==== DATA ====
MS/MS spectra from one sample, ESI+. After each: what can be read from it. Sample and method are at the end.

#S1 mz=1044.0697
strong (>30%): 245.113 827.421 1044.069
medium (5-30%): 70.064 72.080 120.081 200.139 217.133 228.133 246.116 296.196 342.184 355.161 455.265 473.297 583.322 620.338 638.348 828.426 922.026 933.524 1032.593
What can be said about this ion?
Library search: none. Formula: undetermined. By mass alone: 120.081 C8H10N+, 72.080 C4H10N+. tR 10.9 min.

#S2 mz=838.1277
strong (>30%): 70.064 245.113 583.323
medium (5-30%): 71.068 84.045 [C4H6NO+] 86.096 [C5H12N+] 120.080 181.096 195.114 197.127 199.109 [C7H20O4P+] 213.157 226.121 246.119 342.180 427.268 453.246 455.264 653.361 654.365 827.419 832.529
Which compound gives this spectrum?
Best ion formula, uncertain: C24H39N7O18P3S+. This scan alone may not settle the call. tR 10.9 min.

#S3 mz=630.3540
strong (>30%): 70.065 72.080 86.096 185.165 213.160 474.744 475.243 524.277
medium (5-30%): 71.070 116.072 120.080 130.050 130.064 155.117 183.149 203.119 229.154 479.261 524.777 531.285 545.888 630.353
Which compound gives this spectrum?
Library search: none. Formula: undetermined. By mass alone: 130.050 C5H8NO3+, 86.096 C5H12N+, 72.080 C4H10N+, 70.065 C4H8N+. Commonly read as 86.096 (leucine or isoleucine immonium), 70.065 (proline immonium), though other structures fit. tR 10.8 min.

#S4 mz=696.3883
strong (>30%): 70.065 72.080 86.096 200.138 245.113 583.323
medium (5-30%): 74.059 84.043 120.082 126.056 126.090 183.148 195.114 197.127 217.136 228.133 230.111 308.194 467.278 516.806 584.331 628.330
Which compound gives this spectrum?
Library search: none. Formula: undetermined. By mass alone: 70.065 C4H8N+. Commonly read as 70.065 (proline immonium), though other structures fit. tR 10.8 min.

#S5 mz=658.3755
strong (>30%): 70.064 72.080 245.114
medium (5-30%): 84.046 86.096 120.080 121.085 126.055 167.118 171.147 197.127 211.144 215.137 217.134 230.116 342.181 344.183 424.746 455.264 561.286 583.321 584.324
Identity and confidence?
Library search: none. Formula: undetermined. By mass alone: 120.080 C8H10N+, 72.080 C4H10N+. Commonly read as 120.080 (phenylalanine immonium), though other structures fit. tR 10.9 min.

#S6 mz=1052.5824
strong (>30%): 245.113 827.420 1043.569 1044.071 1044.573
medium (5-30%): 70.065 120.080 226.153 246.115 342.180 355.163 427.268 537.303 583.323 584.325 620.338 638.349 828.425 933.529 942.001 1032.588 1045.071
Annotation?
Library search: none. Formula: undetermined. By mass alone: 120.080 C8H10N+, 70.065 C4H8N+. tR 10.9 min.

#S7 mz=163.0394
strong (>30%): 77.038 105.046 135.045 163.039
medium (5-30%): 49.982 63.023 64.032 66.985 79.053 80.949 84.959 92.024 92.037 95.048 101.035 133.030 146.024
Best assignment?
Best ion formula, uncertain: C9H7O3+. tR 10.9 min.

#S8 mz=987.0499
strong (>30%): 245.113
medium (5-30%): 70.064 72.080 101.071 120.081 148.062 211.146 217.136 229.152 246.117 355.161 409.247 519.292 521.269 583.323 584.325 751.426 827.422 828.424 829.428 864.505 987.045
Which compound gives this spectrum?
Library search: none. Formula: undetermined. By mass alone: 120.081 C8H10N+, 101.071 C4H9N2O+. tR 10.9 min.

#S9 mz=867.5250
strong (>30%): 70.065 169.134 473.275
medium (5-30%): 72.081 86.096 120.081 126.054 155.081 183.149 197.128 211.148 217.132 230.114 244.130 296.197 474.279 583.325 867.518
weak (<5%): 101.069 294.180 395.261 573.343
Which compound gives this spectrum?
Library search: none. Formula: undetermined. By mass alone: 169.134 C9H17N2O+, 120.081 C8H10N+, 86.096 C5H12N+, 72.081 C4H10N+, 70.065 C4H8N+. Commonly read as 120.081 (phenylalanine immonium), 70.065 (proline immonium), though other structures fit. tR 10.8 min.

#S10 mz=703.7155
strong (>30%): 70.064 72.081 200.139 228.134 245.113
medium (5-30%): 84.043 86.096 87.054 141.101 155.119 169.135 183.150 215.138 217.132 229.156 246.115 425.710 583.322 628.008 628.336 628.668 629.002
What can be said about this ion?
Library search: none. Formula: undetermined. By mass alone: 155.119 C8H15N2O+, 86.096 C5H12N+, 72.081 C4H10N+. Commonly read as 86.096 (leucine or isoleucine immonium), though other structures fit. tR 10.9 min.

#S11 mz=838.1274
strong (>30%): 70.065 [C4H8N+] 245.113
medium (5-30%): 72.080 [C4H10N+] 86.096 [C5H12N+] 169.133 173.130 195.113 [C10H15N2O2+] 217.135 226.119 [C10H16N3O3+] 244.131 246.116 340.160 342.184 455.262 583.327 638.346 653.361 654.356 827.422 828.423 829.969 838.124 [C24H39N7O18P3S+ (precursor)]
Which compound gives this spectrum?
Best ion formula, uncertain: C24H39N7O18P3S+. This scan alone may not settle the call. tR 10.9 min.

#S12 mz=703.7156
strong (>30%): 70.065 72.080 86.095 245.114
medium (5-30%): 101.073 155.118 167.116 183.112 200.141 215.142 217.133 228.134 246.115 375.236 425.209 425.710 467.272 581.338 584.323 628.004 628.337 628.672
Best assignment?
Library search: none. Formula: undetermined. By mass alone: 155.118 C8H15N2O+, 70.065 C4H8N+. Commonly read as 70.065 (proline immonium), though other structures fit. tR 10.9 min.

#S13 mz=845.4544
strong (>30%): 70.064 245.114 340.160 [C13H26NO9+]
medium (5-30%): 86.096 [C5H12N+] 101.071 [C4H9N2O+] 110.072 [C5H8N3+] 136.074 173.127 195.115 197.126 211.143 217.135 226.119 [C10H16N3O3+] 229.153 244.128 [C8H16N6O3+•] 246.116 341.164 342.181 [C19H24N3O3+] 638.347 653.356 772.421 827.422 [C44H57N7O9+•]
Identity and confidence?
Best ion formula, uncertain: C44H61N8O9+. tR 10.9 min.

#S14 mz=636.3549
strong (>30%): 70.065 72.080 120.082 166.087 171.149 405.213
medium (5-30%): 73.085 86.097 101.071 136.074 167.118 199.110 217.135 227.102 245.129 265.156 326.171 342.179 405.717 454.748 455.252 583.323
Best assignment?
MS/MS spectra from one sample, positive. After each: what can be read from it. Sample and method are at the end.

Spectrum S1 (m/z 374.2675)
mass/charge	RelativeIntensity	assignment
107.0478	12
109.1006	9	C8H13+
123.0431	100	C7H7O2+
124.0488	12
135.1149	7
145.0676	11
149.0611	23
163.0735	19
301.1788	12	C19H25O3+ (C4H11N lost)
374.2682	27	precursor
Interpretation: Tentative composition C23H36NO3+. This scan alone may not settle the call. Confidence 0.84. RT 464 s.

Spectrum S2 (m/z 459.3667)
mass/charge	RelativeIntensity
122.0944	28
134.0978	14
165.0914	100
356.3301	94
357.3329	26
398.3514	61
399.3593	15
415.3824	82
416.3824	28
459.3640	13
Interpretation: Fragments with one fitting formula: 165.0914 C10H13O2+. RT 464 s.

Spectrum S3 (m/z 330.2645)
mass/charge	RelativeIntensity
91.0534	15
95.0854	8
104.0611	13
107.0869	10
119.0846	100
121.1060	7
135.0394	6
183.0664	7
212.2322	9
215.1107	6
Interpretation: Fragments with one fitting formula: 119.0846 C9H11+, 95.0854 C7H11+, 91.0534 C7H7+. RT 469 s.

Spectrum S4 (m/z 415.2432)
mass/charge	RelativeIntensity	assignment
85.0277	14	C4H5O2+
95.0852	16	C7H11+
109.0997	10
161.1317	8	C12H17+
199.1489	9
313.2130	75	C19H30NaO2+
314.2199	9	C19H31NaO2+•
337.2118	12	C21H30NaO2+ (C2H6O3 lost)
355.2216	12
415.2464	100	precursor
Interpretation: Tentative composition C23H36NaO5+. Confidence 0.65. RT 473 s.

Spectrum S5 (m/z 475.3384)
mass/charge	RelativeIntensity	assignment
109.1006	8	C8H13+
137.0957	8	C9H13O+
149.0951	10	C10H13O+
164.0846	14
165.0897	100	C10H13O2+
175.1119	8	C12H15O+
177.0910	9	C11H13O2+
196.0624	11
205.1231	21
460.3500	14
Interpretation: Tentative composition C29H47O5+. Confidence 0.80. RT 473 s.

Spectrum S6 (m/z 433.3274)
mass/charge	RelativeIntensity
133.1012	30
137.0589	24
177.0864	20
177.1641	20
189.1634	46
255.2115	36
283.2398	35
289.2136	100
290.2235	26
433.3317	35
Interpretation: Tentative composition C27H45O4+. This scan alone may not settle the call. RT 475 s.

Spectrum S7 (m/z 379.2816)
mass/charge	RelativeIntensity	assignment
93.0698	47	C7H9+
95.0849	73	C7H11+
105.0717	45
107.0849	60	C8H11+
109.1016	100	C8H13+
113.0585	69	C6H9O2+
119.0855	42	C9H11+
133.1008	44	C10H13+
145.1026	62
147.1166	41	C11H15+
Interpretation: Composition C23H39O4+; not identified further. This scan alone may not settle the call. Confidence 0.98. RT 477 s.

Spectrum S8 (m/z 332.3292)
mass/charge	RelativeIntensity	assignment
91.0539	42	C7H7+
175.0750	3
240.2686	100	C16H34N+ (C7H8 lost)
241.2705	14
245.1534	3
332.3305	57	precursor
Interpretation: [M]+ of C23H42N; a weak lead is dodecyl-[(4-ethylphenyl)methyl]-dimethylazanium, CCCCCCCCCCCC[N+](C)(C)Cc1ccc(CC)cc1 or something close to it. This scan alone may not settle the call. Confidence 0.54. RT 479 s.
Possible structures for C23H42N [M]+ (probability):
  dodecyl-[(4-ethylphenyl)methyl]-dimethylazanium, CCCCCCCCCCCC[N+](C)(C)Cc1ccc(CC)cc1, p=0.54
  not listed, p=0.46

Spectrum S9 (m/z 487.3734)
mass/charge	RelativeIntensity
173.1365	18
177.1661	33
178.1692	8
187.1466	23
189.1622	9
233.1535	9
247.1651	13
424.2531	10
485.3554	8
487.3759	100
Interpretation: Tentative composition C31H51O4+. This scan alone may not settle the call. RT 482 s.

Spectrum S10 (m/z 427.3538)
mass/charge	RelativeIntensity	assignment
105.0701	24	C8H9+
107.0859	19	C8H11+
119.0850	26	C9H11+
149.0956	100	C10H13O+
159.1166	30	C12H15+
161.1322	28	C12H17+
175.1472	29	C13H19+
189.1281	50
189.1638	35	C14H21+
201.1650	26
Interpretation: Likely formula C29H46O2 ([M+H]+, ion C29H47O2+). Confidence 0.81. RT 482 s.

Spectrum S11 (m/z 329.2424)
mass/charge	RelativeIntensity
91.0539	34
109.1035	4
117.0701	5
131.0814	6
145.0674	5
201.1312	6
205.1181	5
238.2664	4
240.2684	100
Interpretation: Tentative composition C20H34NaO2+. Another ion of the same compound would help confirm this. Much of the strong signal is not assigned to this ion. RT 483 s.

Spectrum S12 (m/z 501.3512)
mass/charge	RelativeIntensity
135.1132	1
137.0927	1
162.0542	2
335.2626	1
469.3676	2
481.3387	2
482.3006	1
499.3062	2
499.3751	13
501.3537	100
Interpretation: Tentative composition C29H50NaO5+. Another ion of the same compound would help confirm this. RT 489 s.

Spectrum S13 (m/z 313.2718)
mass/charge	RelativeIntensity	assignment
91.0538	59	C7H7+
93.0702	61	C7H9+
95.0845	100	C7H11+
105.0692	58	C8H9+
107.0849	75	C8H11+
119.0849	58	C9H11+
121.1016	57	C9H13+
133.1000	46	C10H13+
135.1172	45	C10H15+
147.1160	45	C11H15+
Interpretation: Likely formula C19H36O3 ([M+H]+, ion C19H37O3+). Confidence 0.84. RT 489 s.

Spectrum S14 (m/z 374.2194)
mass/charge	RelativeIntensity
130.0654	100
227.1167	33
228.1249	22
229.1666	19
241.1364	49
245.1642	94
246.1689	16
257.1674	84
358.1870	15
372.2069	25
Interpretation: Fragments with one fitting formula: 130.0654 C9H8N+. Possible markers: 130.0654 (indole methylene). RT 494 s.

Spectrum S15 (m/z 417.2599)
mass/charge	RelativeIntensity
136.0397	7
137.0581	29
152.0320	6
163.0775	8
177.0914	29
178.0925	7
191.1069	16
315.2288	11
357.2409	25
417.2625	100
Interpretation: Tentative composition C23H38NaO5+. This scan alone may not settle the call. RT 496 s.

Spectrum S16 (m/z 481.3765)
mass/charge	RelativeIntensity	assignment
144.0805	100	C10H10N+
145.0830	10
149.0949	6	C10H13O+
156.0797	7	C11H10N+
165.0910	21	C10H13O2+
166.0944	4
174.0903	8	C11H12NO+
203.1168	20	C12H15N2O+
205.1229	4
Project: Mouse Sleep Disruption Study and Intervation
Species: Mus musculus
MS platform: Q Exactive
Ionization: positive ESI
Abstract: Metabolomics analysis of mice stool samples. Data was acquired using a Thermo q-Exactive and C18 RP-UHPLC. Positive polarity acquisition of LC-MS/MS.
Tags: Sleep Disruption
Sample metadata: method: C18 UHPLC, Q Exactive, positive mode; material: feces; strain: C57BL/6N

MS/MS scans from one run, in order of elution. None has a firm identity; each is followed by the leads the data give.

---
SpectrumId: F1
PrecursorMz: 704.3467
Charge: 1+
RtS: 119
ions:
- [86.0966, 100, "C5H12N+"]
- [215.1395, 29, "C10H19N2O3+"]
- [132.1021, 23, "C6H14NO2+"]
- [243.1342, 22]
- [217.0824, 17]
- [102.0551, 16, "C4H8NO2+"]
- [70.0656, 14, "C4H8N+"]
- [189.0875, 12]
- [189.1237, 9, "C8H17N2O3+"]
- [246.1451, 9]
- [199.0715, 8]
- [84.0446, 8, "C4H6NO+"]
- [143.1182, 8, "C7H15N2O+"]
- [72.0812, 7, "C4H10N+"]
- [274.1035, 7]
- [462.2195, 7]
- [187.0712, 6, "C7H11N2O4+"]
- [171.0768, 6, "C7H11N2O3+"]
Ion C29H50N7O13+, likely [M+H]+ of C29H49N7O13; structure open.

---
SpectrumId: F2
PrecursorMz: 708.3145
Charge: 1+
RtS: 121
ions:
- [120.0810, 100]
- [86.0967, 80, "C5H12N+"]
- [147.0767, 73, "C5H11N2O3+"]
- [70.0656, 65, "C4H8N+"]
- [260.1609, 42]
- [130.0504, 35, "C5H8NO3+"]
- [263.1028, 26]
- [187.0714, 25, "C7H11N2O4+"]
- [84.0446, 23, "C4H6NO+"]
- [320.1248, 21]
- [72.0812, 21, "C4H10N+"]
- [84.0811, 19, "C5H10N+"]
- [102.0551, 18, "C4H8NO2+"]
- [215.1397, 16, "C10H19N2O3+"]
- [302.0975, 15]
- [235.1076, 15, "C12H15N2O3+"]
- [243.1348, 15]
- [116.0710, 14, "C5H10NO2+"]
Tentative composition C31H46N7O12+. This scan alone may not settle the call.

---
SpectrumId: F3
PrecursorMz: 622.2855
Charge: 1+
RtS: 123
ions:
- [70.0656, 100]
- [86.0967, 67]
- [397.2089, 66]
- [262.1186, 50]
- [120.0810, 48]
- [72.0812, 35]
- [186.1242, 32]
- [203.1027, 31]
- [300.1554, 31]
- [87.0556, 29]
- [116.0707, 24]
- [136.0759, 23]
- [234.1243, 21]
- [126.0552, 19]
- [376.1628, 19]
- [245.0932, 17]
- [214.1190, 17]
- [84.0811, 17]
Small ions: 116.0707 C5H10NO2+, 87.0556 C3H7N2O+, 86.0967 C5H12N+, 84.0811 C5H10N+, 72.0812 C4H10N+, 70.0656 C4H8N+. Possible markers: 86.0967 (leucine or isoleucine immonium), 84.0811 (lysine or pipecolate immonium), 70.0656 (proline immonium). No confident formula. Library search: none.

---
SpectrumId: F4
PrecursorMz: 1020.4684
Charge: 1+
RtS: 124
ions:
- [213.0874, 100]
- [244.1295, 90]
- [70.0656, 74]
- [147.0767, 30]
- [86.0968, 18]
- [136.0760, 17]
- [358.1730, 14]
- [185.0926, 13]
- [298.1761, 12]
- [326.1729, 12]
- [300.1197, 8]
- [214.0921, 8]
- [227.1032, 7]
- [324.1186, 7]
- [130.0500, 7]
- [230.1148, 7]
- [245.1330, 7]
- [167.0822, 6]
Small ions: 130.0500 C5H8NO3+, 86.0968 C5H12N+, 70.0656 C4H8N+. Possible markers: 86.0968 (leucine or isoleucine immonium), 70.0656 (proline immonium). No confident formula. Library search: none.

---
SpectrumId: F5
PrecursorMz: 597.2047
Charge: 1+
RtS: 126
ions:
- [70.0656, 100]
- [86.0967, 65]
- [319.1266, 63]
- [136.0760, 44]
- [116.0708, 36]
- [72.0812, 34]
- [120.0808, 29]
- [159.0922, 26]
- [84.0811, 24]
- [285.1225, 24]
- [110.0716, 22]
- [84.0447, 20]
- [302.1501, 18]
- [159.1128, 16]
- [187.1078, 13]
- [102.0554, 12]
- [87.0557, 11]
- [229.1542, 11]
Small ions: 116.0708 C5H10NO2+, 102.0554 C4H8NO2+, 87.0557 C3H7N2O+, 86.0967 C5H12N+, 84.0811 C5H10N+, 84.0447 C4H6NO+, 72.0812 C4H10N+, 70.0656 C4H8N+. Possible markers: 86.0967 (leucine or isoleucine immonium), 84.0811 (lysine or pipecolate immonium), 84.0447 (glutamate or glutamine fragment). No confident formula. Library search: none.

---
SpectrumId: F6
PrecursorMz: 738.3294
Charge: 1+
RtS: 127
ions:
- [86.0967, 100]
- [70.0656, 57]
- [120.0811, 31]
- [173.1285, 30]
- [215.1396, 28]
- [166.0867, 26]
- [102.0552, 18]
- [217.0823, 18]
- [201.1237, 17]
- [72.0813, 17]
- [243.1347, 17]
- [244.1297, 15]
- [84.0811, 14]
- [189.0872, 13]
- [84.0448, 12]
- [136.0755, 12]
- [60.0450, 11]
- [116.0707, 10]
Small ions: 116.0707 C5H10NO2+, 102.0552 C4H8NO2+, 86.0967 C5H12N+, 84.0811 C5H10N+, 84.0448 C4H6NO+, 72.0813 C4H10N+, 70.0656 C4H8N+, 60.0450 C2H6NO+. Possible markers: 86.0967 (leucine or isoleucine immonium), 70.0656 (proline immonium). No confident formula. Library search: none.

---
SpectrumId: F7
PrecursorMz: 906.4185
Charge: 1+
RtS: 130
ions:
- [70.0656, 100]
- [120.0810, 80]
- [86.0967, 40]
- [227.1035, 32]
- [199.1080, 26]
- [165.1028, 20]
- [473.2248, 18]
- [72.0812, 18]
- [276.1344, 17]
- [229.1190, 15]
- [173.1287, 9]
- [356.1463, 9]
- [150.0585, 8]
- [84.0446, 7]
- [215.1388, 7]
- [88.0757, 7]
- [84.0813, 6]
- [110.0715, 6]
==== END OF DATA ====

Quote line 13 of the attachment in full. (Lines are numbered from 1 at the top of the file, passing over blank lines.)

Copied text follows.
strong (>30%): 70.065 72.080 86.096 185.165 213.160 474.744 475.243 524.277